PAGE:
This time though, in order to free up personnel for a mid-air transition to a secondary driving pod, Ayerza executes a one-man lift without support behind the jumper:
Evidently, this is explosive power and technique at work. From restarts – rightly considered a third set-piece these days – the Argentinean brings the same qualities.
‘Exit strategy’ is a modern-day, trendy term for an age-old concept – getting out of your half following a kick-off. Of course, the first assignment is securing the ball. Watch how Ayerza hurls Graham Kitchener high to claim before cleverly obstructing the chasing Bakkies Botha:
For any player regardless of position, defence in phase-play requires a certain mind-set. Essentially, it helps if you are innately tenacious. Here, with Toulon bearing down on a loose ball in the first half, Ayerza displays such attributes.
While he slips off Castrogiovanni as he dives at his old friend’s feet, his presence around the fringes stalls the attack long enough for Tigers to scramble back:
In terms of one-on-one tackling, Ayerza does not shirk anything either. Chris Masoe single-handedly dismantled Leicester in the 2013 Heineken Cup quarter-final. He is an hugely dangerous carrier. Still, the bristling All Black gets stopped dead on the gain-line in the second half:
Against a team who possess a breakdown nuisance-in-chief such as Steffon Armitage, support play and brawn at the breakdown are both vital. Should either of those lapse, cast-iron jackals and penalties are likely to rack up.
Early on, Ayerza set the tone for a remarkable man-marking appointment:
In pursuit of Ben Youngs’ half-break from the front of the lineout, Ayerza bides his time. He waits for a phase and then sees Armitage stalking:
He follows carrier Kitchener, judo throwing Armitage off his feet, away from the ball (circled in white) and therefore out of the game as a pilfering threat:
There were an incredible a series of similar plays in the second half, each one nullifying the threat of an arch turnover merchant. This one comes as Tigers break from there own half.
Then minutes later as the hosts pressed on the Toulon 22. Brad Thorn is the one trucking up here:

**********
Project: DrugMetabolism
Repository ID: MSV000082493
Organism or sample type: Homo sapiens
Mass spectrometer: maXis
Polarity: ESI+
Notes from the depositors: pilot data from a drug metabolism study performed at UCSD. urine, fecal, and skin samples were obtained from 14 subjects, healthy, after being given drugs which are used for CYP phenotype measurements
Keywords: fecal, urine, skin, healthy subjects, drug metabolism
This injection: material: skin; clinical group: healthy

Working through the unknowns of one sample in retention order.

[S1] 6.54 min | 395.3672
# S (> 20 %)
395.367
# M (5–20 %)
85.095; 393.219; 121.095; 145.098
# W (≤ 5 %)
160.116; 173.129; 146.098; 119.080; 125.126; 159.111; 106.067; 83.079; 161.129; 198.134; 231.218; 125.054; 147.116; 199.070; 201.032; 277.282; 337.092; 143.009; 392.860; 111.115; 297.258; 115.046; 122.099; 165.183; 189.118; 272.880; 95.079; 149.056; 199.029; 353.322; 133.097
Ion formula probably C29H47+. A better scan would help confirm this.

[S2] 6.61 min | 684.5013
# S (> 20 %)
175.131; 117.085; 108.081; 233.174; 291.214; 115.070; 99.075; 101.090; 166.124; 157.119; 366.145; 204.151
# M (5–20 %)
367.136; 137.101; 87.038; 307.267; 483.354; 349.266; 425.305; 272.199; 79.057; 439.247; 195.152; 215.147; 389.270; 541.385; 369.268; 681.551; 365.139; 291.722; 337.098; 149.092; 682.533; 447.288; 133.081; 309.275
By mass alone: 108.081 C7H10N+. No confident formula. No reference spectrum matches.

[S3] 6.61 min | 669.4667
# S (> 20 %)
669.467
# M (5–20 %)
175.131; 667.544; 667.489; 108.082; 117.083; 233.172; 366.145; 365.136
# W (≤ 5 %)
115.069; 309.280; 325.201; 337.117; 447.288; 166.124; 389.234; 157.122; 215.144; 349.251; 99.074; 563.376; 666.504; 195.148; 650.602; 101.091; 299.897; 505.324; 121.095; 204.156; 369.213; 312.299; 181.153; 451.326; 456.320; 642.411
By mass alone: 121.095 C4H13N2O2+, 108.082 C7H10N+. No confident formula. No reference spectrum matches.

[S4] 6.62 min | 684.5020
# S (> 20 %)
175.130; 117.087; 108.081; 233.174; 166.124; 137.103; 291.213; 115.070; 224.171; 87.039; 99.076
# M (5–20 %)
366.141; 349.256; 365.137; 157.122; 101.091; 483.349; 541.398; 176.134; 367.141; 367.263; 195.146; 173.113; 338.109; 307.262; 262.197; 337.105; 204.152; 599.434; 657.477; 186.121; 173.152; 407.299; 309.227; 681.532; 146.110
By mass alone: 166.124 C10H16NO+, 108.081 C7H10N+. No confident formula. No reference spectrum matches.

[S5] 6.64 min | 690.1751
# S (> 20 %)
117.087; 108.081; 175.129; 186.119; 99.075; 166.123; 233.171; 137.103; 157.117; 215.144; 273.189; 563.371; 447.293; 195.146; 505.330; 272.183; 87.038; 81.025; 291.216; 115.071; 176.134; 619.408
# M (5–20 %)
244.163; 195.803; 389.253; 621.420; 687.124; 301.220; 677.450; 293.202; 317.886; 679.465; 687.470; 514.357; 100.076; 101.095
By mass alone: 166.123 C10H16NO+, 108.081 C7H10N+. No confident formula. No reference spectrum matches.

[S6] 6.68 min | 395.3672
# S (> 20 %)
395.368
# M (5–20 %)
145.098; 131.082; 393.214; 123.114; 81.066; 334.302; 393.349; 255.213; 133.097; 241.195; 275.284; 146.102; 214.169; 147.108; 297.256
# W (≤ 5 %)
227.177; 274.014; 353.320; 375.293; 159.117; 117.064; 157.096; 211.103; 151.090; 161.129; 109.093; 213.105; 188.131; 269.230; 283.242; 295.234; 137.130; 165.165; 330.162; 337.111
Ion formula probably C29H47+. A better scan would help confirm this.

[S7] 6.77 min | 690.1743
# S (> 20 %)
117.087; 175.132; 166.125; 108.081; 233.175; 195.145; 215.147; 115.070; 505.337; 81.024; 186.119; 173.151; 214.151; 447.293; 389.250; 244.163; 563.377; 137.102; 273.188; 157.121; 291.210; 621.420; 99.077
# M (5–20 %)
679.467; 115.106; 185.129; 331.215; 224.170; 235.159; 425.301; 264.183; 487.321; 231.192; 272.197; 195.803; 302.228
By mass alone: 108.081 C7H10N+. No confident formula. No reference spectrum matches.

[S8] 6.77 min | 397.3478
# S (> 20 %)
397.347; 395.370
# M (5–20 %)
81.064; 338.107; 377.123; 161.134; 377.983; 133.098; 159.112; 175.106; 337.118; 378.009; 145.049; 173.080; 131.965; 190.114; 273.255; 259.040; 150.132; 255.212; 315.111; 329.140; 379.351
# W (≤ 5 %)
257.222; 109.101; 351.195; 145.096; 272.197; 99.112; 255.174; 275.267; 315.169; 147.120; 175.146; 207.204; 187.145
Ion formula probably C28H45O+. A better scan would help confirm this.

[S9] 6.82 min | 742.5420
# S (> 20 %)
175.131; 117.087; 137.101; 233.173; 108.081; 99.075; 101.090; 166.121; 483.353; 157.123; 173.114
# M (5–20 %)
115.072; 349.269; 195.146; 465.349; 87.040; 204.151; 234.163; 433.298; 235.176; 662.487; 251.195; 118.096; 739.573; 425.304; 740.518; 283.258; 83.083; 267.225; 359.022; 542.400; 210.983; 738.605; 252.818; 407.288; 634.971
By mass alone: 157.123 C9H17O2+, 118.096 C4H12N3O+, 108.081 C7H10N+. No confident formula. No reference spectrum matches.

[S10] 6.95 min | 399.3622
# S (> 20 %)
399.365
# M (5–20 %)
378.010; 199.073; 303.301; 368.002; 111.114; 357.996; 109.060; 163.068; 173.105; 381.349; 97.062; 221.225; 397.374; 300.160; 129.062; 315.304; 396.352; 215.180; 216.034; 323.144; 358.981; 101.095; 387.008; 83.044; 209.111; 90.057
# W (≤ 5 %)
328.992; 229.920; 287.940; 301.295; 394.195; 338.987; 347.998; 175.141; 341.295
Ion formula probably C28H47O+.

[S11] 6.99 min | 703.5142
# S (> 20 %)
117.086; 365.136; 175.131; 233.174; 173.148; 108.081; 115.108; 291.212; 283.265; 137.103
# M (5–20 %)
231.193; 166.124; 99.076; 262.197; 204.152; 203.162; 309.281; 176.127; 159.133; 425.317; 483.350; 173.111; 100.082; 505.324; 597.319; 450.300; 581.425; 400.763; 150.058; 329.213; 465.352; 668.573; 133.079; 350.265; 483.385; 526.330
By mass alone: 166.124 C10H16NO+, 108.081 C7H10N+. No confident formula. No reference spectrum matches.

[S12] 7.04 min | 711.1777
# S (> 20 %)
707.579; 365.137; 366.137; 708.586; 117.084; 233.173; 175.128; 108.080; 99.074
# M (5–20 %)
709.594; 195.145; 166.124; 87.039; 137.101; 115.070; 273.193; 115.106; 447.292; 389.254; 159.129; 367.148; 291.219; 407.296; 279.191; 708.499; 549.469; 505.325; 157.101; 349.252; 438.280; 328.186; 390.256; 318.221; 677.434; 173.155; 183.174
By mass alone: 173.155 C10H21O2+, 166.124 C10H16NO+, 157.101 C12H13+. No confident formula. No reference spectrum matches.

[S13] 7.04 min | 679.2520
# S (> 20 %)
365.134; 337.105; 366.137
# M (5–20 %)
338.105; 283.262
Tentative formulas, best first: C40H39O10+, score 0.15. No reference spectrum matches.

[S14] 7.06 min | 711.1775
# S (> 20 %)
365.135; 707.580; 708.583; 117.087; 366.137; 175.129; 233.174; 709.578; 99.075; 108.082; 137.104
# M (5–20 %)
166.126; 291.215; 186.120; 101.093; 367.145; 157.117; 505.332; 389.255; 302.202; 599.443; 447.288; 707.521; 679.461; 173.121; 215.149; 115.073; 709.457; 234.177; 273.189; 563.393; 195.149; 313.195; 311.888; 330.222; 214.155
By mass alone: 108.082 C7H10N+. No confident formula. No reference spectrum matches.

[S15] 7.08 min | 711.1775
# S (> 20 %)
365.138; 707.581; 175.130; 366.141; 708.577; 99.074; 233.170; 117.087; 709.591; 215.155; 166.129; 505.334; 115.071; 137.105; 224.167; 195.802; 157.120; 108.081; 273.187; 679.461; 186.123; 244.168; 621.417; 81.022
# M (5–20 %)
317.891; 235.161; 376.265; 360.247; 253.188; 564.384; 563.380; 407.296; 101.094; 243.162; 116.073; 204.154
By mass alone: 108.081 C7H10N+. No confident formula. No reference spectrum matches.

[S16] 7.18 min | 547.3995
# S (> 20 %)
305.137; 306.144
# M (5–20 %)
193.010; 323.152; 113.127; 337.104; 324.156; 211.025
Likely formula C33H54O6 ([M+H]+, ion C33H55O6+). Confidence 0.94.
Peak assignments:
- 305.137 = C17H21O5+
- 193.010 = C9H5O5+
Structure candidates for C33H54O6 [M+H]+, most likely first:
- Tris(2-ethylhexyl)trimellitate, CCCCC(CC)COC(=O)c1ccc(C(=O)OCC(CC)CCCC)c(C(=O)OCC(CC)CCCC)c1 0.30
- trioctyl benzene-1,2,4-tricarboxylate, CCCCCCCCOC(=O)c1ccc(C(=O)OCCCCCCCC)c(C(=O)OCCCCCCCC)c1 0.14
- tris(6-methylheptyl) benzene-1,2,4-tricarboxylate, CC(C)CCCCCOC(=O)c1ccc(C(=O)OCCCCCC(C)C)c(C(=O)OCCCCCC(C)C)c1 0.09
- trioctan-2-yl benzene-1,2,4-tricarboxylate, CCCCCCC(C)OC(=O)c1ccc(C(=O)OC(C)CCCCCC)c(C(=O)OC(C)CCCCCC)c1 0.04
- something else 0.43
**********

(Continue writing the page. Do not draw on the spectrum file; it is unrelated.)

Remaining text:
And finally two phases on, once more tailing the effervescent Thorn:
It is hard to overstate the importance of Ayerza’s work here. Armitage’s influence was limited to a single ruck penalty. Given how much havoc the openside has consistently caused since moving to the south of France in 2011, that is a very positive outcome.
Even in a game that often resembled a fractious arm wrestle, Ayerza’s portfolio of contributions was massive. Still, he eked out two extremely effective pieces of play with ball in hand.
First, there was this rumble, aided by a fine ‘leech’ from the Leicester forwards. Watch the sidestep before contact to shift the tackler too:
Second, we were treated to a bump and roll with a delicate offload to Kitchener thrown in. As it turned out, this was one of the better passes Tigers executed across the 80 minutes:
Ayerza took his leave on 70 minutes, replaced by Michele Rizzo. Fittingly, his very last action was selfless and discreet but constructive:
Williams was another integral performer for Leicester and this left-footed grubber is gorgeous. However, watch how Ayerza busts a gut to steam around the corner and hold the fringe defence:
Even with over an hour of graft behind him, Ayerza does not skimp on any details. He even holds his hands up for that extra bit of deception – therefore creating an extra fraction of a second for Williams. Such intelligence, plus tremendous ability and work ethic, make Ayerza the player he is.
With Toulon scorned and scathing, Leicester must be even better to prevail at the Stade Mayol this Saturday. They will be underdogs, but confident ones. It should be an absolutely fascinating afternoon.